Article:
- History of profitability and cash flow generation - it's true that, like many contracting businesses, Taisei Oncho's profitability and cash flow has been inconsistent. Just look at 2016 versus 2015. However, over the full cycle and then some (9 years), they've generated 2.9B yen of free cash and 7.9B yen of operating profits.
It doesn't take much of a story and mental gymnastics to arrive at a good return here, seeing as the stock trades for less than 2/3 of net cash, so if the business is worth zero and they generate no cash flow, simplistically, the stock should still increase 50%. It also trades at 1/3 of tangible book, less than 50% of NCAV, and 9x FCF and 6x earnings without counting the net cash at all.
I think it will double over the next few years with little risk of losing money. Here's my thinking:
Revenue is at a 9-year high right now at 56B yen and they probably are closer to a peak than trough, so I assume a decline in revenue in both cases. FCF margins have been very inconsistent, but have averaged 0.63% over the last 9 years. I assume 0 and 1.2% in my scenarios. With no FCF in the bear case, there's no point assigning a multiple as I am assuming the operations aren't worth anything. In the bull case I assume 8x, in line with my rule-of-thumb in Japan of assuming no more than 8x to be conservative. The net cash of 10.1B yen makes up most of the future market capitalization in both cases. Averaging the two, we get an expected return of 113%. Incidentally, with the stock at 46% of NCAV right now, if we assume it's worth NCAV that implies a very similar return - a little over a double.
I'm obviously excited about Taisei Oncho and many stocks in Japan, but I've never encountered a stock that literally checked all the boxes and Taisei Oncho is no exception.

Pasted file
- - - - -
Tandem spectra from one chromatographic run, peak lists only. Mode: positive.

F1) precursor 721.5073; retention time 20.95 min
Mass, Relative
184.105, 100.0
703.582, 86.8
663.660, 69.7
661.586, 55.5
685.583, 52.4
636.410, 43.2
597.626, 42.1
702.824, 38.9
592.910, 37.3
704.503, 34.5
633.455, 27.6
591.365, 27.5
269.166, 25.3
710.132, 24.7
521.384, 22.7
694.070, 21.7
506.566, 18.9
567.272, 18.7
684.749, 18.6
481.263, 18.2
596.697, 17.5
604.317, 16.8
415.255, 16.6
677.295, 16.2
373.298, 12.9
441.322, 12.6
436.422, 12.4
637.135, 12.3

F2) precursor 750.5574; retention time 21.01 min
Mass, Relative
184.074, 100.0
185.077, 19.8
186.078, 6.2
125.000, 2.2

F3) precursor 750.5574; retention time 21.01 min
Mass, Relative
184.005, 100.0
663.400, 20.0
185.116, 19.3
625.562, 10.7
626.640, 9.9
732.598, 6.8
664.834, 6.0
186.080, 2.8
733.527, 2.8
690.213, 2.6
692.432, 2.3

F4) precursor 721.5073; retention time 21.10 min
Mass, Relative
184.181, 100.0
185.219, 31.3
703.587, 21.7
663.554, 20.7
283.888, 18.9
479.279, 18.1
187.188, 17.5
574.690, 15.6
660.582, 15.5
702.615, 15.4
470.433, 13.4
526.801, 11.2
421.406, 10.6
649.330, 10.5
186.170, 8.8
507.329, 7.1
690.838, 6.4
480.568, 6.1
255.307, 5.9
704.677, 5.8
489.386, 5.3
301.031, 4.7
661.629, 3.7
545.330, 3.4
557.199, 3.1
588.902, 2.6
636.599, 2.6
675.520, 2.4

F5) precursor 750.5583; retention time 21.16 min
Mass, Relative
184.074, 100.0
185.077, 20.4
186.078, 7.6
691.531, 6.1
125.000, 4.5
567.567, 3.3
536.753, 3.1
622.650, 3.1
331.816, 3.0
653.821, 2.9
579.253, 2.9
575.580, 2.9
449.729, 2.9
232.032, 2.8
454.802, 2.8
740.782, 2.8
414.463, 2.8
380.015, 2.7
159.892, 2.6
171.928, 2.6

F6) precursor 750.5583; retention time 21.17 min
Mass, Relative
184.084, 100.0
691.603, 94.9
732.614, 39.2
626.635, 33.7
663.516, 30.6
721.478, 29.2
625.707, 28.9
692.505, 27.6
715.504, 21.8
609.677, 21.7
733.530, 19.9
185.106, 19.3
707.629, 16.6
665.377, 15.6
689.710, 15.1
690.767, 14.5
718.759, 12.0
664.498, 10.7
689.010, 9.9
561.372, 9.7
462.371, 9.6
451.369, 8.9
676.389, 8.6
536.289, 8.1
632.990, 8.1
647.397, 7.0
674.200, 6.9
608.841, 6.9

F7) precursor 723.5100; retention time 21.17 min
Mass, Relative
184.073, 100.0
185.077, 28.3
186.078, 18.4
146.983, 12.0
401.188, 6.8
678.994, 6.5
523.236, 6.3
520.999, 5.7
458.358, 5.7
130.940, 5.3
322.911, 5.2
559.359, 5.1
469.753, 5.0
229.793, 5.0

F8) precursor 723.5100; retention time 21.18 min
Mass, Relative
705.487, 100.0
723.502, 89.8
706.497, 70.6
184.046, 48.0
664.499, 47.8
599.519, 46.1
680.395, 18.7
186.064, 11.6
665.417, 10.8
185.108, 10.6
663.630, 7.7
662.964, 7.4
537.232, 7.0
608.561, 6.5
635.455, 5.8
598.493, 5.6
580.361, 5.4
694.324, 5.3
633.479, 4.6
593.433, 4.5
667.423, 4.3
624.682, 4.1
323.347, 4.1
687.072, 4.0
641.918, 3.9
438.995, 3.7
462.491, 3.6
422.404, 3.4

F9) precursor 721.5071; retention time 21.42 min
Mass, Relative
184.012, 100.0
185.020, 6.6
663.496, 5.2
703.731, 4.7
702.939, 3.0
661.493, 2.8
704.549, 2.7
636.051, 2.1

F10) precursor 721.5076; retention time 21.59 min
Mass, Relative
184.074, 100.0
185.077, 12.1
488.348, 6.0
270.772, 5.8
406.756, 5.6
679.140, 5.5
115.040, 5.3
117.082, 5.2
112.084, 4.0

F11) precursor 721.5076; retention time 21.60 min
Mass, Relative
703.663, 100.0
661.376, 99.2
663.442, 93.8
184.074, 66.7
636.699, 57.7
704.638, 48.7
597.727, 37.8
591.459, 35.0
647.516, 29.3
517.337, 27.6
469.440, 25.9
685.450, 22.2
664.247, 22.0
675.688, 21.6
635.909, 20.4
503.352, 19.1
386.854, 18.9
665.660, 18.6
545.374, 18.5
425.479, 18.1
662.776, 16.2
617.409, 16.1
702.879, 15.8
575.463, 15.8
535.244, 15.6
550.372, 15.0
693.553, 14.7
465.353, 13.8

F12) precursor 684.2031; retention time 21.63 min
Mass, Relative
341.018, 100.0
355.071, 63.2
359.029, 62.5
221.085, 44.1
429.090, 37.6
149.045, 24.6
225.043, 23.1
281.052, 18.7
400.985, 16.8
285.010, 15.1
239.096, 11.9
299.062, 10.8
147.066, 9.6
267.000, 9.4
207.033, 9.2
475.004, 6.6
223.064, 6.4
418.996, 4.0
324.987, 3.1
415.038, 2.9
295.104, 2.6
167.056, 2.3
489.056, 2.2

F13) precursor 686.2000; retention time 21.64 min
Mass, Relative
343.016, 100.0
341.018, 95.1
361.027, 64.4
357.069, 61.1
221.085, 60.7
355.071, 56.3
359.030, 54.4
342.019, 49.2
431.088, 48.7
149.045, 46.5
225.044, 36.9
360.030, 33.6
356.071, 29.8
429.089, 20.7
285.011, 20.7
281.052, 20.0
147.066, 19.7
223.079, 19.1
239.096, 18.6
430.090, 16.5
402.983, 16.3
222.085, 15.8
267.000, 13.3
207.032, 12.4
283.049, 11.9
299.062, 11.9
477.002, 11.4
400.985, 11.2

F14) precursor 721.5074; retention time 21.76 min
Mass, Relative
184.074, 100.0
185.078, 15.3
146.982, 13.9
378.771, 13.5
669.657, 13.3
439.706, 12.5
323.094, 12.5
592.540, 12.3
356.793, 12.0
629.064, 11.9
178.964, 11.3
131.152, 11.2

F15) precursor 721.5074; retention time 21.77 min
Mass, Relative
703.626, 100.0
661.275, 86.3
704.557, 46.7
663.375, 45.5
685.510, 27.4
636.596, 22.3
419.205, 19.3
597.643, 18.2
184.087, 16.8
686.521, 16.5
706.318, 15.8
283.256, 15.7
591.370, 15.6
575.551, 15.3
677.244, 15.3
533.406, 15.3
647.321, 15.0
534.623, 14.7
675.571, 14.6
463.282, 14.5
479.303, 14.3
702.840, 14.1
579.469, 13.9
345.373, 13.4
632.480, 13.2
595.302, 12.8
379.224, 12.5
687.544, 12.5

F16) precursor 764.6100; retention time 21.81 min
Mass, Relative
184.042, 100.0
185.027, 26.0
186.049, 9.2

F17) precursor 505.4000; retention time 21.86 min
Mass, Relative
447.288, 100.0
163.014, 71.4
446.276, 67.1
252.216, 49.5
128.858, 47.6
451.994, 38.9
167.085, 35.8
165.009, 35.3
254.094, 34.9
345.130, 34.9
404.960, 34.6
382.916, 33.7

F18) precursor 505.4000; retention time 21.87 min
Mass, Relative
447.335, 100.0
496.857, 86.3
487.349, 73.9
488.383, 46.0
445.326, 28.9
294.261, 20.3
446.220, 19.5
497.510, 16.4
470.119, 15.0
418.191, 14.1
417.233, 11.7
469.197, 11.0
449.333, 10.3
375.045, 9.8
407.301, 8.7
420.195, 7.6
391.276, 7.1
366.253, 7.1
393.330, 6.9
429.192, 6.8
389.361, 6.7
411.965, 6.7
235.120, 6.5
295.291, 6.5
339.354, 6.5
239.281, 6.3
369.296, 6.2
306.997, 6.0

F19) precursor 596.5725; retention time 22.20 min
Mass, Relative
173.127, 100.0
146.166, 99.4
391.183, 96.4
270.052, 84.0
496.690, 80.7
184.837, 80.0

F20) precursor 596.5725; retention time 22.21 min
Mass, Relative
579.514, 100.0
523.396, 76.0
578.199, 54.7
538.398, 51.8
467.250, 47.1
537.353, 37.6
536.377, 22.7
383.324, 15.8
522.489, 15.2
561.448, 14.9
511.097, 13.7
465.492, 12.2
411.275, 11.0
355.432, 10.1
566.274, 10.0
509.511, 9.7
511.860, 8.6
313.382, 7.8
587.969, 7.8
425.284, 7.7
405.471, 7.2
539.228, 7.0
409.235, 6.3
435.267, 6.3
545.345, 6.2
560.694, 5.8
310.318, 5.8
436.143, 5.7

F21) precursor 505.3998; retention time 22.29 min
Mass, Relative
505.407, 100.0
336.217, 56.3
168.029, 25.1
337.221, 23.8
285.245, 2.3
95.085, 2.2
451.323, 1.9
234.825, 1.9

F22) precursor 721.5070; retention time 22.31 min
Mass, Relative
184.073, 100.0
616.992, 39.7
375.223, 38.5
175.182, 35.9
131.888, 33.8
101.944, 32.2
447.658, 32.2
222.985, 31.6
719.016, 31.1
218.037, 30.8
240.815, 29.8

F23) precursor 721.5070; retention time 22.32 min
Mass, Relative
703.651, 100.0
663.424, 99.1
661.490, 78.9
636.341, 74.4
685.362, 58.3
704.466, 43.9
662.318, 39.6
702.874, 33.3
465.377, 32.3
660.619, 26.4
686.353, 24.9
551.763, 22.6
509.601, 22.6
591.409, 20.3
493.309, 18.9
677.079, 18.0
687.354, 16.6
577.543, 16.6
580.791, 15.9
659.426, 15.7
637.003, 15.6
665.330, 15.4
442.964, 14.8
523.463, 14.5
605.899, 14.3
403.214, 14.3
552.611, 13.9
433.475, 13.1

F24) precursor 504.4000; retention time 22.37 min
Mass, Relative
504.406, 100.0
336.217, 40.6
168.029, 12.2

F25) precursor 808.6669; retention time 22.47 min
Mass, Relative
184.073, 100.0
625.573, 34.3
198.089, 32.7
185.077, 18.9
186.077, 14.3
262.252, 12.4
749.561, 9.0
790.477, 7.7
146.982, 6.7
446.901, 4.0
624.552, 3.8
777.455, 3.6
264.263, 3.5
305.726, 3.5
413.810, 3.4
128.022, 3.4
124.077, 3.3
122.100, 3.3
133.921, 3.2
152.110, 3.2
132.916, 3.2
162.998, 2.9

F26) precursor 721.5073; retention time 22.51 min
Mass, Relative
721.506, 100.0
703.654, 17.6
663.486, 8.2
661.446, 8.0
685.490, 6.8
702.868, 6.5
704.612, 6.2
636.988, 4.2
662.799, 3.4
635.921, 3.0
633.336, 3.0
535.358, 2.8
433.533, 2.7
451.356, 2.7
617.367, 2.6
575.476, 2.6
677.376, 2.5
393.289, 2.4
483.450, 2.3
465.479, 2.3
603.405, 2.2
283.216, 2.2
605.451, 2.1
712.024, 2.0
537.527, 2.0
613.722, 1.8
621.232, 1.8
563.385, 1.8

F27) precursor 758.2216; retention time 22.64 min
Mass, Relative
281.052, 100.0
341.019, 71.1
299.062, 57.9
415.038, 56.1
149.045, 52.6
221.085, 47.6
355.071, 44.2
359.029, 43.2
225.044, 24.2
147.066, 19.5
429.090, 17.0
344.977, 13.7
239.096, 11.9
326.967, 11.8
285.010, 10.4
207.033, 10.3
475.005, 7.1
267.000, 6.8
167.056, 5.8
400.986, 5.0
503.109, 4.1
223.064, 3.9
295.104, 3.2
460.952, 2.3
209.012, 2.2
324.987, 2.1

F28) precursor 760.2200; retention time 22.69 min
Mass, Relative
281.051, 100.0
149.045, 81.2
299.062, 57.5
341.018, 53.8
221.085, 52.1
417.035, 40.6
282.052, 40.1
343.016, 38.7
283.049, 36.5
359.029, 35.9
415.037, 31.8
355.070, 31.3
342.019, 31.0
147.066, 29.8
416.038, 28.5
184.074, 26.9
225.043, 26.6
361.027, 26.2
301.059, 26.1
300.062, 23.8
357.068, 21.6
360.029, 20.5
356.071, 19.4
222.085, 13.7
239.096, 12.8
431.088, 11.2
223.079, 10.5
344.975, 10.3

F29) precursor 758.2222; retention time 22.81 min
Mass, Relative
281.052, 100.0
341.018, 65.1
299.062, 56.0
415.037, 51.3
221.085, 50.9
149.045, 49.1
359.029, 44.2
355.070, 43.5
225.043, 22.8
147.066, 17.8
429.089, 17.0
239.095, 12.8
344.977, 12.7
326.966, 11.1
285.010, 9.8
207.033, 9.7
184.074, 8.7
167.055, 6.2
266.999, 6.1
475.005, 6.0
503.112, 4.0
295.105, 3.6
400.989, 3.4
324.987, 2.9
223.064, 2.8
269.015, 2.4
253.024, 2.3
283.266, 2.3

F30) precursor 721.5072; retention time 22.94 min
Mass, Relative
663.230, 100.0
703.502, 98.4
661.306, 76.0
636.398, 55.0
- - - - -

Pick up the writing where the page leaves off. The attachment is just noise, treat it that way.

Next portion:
I'm bothered by the chart and financials here. I like to buy stocks at multi-year lows and when they're cyclicals, I like to see current year financials that look closer to a trough than peak. Instead, Taisei Oncho just posted very good FY16 results and the stock is nowhere near lows.
I'm further concerned by the fact that Taisei Oncho isn't the only cyclical-stock-not-obviously-at-a-trough that I own in Japan right now. I view this concern as a diversifiable risk, but maybe I haven't diversified adequately against it. Something to consider when I look at other potential investments in Japan…
The balance sheet is not as strong as I'd like. While the company does have a big net cash position, total liabilities / total assets is a more all-encompassing metric and the current showing of 55% is pretty high. I like to see below 30-40%.
Finally, executive compensation is a little high and insider ownership is a little low. Pay to executives, directors, and auditors totaled about 250mm yen in FY15. That's not much less than the 316mm yen of free cash flow that the company has averaged over the last 9 years.
This is the type of idea small investors can expect in Japan. Pull up a screener and screen for the cheapest stocks globally by virtually any metric. 30-40% of the list will be Japanese stocks, many of them very small. The businesses are mostly unexciting industrials. Paint manufacturers, paperboard packaging manufacturers, general contractors, etc. But the values are very, very exciting. Big discounts to net cash despite records of profitability. If bargains, not business strategy or moats, are what excites you, then look no further than Taisei Oncho and the numerous small-cap stocks like it in Japan.
Disclosure: I am/we are long TSOCF.
I wrote this article myself, and it expresses my own opinions. I am not receiving compensation for it (other than from Seeking Alpha). I have no business relationship with any company whose stock is mentioned in this article.
Additional disclosure: I am long Taisei Oncho via 1904 in Tokyo.